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OPINION
December 4, 1994
I'd like to take this opportunity to respond to editorials discussing Fire Department personnel issues (Nov. 19 and 26). While I am the first to acknowledge that there may be individual activities within our department of 3,600 employees that I neither condone nor endorse, I must re-emphasize my commitment to the men and women of this department and to the citizens of Los Angeles. They can rest assured that in the Los Angeles Fire Department public safety comes first. The Nov. 19 editorial was correct in stating I am caught in the cross fire.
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MAGAZINE
March 27, 1988 | Alan Weisman
IN CHEECH MARIN'S den stands an ebony trophy, awarded his movie "Born in East L.A." for Best Picture at the New Latin America Cinema Festival in Cuba. Marin, its star and director, is stunned with gratitude by this honor, a first for a Chicano film. Universal Studios had made him pay his own way to Havana, and now his film is beating "Fatal Attraction" around Latin America. About a Chicano who gets swept up in an INS raid and dumped in Tijuana, "Born in East L.A."
CALIFORNIA | LOCAL
December 25, 1999 | RICHARD A. SERRANO, TIMES STAFF WRITER
Rodney King drank too much. He drove too fast. He ran from the police and when he was finally cornered, he danced and he swayed and at one point, the Los Angeles police officers would say later, he lunged at an officer. The police struck with their batons. Over and over, they pounded his body. The sergeant shot him with an electric stun gun. They kicked him. He was handcuffed and hogtied and dragged face-down across the gravel.
CALIFORNIA | LOCAL
August 25, 1992 | STEVEN P. ERIE and HAROLD BRACKMAN, Steven P. Erie teaches political science at UC San Diego. He is working on a new book, "Imperial Los Angeles," to be published by Stanford University Press. Historian Harold Brackman is a consultant on intergroup relations for the Simon Wiesenthal Center
To listen to former Pacific Rim boosters who have soured on Los Angeles, "the Big One" already has hit. The twin shocks of recession and riot have shaken the faith in perpetual economic growth and multicultural harmony that have sustained the city for more than 20 years. Pessimistic commentators now embrace the "Blade Runner" scenario, a cinematic nightmare vision of the city's future, as an ominous prophecy that Los Angeles is on the verge of a multicultural meltdown.
NEWS
October 1, 1993
The centerpiece of a pedestrian-friendly development project that links the old and new downtown, the restored Central Library doubles the floor space of the 1926 Goodhue building to 540,000 square feet. The result of a $214-million rehabilitation made possible by a unique private/public partnership, the 8-year project has built the Robert F. Maguire III gardens, a 1.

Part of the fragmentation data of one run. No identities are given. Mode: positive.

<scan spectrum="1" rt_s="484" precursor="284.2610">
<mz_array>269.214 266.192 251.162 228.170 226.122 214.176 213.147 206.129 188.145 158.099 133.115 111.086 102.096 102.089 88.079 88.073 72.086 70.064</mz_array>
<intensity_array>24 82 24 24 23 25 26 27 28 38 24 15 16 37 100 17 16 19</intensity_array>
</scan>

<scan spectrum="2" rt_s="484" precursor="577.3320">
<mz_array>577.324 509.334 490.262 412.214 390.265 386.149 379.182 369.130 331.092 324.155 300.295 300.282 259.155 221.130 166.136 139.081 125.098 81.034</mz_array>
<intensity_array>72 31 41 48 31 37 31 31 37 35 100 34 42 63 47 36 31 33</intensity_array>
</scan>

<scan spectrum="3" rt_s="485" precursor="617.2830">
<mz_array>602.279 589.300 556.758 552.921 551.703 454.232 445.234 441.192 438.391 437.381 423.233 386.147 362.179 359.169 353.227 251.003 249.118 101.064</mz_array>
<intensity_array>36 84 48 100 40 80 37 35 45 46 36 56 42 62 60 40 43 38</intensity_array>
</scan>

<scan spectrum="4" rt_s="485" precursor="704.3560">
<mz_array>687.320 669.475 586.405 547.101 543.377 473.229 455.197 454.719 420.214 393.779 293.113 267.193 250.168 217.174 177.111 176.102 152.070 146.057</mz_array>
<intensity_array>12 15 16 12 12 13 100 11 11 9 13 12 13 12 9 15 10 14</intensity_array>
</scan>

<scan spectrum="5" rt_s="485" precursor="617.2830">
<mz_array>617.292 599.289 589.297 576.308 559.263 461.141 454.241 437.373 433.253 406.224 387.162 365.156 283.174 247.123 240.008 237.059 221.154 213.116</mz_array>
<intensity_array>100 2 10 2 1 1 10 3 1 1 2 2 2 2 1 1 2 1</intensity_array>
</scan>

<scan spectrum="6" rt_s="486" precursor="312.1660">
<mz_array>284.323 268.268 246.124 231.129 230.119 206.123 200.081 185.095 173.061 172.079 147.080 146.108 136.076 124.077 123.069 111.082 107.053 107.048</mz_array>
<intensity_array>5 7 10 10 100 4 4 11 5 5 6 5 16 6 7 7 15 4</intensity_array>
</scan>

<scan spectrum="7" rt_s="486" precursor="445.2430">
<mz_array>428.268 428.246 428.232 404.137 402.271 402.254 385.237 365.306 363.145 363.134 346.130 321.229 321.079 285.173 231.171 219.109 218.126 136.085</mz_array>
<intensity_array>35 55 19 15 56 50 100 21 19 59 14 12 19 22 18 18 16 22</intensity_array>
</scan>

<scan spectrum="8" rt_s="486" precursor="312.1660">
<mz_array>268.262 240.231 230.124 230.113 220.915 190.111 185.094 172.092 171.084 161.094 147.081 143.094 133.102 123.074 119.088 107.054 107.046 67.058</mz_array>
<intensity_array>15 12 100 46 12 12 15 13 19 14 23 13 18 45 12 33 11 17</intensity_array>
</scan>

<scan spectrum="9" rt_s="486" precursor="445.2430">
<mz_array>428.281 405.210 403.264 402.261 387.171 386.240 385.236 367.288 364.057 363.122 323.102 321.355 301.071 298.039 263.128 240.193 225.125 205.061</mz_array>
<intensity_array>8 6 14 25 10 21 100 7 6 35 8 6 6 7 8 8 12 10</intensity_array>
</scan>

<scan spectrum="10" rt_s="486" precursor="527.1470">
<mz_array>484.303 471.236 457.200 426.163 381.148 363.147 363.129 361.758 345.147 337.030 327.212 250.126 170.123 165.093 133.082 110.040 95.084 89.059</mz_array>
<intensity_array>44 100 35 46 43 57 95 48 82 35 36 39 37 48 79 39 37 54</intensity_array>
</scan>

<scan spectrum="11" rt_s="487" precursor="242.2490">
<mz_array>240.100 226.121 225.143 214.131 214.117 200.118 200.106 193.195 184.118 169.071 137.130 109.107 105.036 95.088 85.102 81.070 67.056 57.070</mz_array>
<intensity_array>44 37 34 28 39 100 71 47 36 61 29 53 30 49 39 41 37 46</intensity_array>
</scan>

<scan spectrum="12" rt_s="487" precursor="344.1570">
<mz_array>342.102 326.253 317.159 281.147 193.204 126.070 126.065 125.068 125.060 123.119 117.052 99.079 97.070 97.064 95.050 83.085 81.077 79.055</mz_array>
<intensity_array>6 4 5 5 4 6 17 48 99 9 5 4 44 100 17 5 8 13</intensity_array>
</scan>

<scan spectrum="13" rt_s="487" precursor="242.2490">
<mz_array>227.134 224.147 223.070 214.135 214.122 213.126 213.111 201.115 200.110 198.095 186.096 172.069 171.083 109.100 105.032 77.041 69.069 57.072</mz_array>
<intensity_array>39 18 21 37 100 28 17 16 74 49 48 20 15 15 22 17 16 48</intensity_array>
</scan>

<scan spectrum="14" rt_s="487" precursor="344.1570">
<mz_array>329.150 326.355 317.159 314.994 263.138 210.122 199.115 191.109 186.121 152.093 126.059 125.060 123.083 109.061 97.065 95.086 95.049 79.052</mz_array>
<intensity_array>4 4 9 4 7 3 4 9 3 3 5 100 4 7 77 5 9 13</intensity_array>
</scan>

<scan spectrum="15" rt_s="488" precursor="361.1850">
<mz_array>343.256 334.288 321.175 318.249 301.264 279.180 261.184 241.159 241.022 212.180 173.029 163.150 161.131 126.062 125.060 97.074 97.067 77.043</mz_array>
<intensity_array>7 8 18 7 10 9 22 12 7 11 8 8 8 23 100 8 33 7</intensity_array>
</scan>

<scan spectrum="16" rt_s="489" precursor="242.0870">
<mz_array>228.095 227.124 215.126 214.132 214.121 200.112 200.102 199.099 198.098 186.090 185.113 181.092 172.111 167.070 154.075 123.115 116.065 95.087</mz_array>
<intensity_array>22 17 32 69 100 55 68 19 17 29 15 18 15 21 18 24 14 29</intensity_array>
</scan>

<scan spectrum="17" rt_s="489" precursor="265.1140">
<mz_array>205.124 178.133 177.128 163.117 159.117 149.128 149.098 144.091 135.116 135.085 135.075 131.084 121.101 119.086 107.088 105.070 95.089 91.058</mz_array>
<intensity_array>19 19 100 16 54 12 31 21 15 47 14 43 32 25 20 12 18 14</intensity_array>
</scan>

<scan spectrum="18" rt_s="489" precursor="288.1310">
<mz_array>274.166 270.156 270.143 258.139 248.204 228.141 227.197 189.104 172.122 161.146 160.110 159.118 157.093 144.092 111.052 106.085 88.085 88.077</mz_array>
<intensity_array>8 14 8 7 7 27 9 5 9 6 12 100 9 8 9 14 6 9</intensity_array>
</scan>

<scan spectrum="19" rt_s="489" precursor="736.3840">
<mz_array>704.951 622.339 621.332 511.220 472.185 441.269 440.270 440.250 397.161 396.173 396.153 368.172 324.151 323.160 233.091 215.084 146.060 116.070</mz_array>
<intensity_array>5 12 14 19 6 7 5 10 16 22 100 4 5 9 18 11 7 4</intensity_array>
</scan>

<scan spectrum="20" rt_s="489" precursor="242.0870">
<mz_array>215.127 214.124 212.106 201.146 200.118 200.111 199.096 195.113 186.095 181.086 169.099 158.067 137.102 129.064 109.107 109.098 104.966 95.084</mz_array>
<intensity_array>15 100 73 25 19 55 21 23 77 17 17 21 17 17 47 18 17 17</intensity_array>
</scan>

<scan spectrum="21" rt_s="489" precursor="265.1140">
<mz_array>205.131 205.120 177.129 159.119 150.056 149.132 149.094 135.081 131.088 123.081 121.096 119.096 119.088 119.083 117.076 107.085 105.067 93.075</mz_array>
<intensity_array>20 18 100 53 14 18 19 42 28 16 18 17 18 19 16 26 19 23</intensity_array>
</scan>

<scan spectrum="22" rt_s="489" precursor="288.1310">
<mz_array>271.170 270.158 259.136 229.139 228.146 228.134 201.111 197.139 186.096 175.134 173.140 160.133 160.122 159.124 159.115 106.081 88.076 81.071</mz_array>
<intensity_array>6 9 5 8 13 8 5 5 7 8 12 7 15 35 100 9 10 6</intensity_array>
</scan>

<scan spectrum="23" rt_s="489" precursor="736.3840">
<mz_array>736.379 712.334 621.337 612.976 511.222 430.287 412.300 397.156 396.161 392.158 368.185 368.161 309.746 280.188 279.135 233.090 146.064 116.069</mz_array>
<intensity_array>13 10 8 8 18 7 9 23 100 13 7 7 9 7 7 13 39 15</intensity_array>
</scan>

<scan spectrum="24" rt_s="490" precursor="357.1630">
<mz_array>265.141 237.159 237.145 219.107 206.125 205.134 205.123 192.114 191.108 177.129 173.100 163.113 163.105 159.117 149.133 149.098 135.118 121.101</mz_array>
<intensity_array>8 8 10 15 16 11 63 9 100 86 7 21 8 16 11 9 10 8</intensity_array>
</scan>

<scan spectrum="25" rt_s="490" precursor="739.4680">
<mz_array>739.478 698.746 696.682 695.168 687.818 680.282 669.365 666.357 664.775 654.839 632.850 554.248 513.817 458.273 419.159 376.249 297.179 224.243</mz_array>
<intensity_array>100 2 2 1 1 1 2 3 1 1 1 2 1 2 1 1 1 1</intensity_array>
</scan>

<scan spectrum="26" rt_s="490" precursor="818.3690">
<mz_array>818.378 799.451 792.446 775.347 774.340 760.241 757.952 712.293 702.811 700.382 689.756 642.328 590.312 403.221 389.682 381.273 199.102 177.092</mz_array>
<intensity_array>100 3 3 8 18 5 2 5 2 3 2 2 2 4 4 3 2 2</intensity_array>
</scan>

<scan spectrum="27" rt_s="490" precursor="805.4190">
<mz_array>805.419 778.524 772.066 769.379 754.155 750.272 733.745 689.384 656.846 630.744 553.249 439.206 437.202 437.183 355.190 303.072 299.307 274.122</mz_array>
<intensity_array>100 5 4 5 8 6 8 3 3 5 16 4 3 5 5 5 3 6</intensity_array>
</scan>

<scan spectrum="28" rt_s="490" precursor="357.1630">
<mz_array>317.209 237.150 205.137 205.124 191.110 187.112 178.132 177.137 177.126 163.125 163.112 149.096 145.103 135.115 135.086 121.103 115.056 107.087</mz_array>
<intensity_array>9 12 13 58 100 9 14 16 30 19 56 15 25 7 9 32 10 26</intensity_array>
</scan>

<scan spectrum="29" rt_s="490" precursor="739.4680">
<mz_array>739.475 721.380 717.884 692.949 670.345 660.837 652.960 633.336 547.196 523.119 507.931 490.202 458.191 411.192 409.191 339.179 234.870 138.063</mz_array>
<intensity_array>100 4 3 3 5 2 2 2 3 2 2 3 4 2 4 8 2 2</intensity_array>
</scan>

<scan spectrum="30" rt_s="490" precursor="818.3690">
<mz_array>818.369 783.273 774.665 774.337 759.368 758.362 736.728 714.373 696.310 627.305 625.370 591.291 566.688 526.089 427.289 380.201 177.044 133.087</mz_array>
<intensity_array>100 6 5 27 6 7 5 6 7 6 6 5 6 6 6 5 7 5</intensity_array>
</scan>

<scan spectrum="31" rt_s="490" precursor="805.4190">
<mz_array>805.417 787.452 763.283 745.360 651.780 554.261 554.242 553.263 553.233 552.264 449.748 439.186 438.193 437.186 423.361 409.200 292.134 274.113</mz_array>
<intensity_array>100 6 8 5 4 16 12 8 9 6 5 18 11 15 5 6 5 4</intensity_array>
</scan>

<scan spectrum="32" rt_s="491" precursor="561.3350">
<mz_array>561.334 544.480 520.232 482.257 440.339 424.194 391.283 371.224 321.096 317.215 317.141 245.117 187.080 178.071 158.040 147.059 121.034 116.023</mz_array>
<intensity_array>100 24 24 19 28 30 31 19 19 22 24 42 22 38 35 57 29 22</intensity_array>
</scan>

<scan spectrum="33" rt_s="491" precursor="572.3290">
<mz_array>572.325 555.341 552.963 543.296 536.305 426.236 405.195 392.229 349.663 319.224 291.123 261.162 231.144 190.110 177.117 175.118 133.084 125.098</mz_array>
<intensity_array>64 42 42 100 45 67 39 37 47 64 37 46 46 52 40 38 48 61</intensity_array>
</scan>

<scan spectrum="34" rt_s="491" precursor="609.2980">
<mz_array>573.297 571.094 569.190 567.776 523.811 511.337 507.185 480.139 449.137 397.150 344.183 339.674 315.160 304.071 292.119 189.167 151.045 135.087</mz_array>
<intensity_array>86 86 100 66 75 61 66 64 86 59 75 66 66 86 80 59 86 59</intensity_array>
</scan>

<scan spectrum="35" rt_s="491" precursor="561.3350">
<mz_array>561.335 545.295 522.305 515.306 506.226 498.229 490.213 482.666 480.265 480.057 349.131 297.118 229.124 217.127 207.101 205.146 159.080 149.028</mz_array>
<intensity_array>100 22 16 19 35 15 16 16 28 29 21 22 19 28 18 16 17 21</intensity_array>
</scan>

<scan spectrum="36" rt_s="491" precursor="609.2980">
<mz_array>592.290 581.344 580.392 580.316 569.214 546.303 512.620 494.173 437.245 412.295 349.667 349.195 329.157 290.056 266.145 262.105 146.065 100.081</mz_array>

NEWS
January 10, 1993 | SHAWN HUBLER and STUART SILVERSTEIN, TIMES STAFF WRITERS
Whether they have dropped out of high school or invested years in a graduate degree, whether they have struggled to master English or not, California's minorities earn substantially less than Anglos--a disparity that challenges the long-held tenet that education is a key to equality. In fact, the gap between Anglo and minority earnings widens among some of the most educated Californians, a Times analysis of new census statistics shows.
NEWS
April 8, 1993 | LOIS TIMNICK and BERNICE HIRABAYASHI, TIMES STAFF WRITERS
There will be no fire-drill bells. No commands to "drop." But should civil unrest accompany the verdicts in the Rodney G. King civil rights trial, public and private schools on the Westside are prepared to swing into action--quietly and quickly. Nearly all schools have disaster contingency plans, designed initially for earthquakes but applicable to civil disturbances as well. And extra measures will be in place at most facilities, officials said.
ENTERTAINMENT
August 3, 1990 | DIANE HAITHMAN, TIMES STAFF WRITER
People get tired of reading books. --Vera Rocha, member of the Gabrielino Indian Band It's not Anthropology 101. When students arrive for UCLA Extension's "Prologue to the 1990 Los Angeles Arts Festival," they won't be sitting in a lecture hall. Instead, the course--which begins Saturday as an adjunct to September's Los Angeles Festival--will meet at the First Unitarian Church on 8th Street, the first church to provide sanctuary for Salvadoran refugees.
ENTERTAINMENT
August 16, 1992 | JAN BRESLAUER, Jan Breslauer is a frequent contributor to Calendar
Although it's been a less than stellar time for race relations in Los Angeles, one of this city's premier African-American theater artists is having "his best year in a long time." It's not that Shabaka Barry Henley, best known by the single name Shabaka, is taking the troubles lying down. On the contrary, this multitalented actor-director sees them as part of an ongoing process of change--the cause that's long fueled his work.
OPINION
January 7, 1990 | Joel Kotkin, Joel Kotkin is an international fellow at the Pepperdine School of Business and Management and a senior fellow at the Center for the New West
For the last three decades, the racial politics of Southern California--like much of the nation--revolved around black-white issues. But today this biracial focus is being supplanted by a kaleidoscopic politics reflecting an increasingly diverse population. The rise of various ethnic groups, predominantly Asian and Latino, foreshadows the end of the traditional biracial alliance among white liberals, downtown corporate interests and blacks that has controlled Los Angeles politics for 20 years.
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